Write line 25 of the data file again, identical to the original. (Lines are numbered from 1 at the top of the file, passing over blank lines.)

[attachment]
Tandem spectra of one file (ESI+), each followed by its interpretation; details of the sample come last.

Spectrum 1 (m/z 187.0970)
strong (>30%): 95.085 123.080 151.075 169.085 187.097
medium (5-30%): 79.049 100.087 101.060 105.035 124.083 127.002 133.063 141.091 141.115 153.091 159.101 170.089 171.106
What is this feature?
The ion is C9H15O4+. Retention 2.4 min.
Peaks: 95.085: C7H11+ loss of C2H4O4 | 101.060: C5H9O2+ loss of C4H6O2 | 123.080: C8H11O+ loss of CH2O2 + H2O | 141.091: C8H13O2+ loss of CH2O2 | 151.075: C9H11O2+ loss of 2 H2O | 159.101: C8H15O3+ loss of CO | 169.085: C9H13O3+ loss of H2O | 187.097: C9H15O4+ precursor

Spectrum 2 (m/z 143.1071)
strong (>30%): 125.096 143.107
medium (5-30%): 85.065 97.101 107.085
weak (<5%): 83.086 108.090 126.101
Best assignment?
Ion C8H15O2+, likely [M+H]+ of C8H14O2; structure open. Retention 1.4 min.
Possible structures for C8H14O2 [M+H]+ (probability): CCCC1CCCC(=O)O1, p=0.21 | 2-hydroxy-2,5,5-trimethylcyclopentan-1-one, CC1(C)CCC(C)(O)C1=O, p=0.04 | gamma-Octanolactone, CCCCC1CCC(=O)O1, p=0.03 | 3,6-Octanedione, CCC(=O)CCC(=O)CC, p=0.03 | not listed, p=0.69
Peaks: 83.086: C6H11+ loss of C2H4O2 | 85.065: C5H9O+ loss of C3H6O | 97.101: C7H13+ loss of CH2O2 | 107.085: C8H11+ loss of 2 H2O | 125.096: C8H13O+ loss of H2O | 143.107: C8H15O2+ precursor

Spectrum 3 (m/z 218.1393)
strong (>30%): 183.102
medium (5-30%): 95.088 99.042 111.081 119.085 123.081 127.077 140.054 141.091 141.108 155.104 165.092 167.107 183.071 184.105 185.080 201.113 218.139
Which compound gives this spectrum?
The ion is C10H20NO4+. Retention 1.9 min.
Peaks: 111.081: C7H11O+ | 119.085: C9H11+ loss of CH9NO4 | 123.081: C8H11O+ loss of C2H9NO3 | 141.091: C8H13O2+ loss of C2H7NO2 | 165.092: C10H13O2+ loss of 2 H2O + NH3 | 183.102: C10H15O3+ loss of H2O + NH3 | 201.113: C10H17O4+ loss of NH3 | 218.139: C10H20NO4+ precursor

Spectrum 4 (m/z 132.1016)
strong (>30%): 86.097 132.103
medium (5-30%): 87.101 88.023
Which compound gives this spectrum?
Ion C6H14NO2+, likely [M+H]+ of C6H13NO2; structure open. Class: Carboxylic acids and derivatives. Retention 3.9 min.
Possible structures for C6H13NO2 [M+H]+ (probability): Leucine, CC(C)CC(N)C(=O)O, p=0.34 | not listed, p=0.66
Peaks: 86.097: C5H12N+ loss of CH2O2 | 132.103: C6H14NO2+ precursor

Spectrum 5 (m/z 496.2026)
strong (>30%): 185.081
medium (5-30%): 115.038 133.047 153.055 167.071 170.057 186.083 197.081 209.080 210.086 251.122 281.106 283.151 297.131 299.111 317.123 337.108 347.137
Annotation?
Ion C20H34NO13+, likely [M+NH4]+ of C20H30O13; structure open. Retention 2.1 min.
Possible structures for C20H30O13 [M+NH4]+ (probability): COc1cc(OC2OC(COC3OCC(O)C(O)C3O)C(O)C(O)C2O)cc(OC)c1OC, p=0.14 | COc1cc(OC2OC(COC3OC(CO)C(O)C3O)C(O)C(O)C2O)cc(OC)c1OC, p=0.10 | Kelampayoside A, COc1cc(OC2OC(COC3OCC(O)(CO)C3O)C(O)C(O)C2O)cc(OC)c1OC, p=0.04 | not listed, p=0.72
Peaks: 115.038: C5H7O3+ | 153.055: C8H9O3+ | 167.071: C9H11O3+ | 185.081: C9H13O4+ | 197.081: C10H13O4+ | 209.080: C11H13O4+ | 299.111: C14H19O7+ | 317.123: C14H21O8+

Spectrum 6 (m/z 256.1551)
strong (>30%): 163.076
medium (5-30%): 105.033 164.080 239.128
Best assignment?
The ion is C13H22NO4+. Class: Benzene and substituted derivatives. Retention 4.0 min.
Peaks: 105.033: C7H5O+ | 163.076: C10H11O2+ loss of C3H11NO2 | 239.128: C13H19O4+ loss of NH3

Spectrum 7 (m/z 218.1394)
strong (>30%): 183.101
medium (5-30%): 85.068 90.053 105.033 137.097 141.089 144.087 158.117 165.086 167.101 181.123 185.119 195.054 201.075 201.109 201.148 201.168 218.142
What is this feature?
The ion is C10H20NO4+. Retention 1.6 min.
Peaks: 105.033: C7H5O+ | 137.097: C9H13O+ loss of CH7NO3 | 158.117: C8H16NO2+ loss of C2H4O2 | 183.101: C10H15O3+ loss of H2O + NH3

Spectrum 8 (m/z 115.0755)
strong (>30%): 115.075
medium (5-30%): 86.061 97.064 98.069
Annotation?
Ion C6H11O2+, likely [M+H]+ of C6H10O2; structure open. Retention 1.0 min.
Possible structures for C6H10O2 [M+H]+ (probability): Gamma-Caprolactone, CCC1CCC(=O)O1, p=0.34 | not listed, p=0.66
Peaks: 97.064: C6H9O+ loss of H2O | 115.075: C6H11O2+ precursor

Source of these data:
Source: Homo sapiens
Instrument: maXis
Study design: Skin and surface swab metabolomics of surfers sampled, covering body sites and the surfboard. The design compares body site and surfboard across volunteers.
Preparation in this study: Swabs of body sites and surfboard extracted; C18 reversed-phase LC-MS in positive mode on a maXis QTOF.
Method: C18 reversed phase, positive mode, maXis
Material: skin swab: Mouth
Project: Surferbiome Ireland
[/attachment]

Which compound gives this spectrum?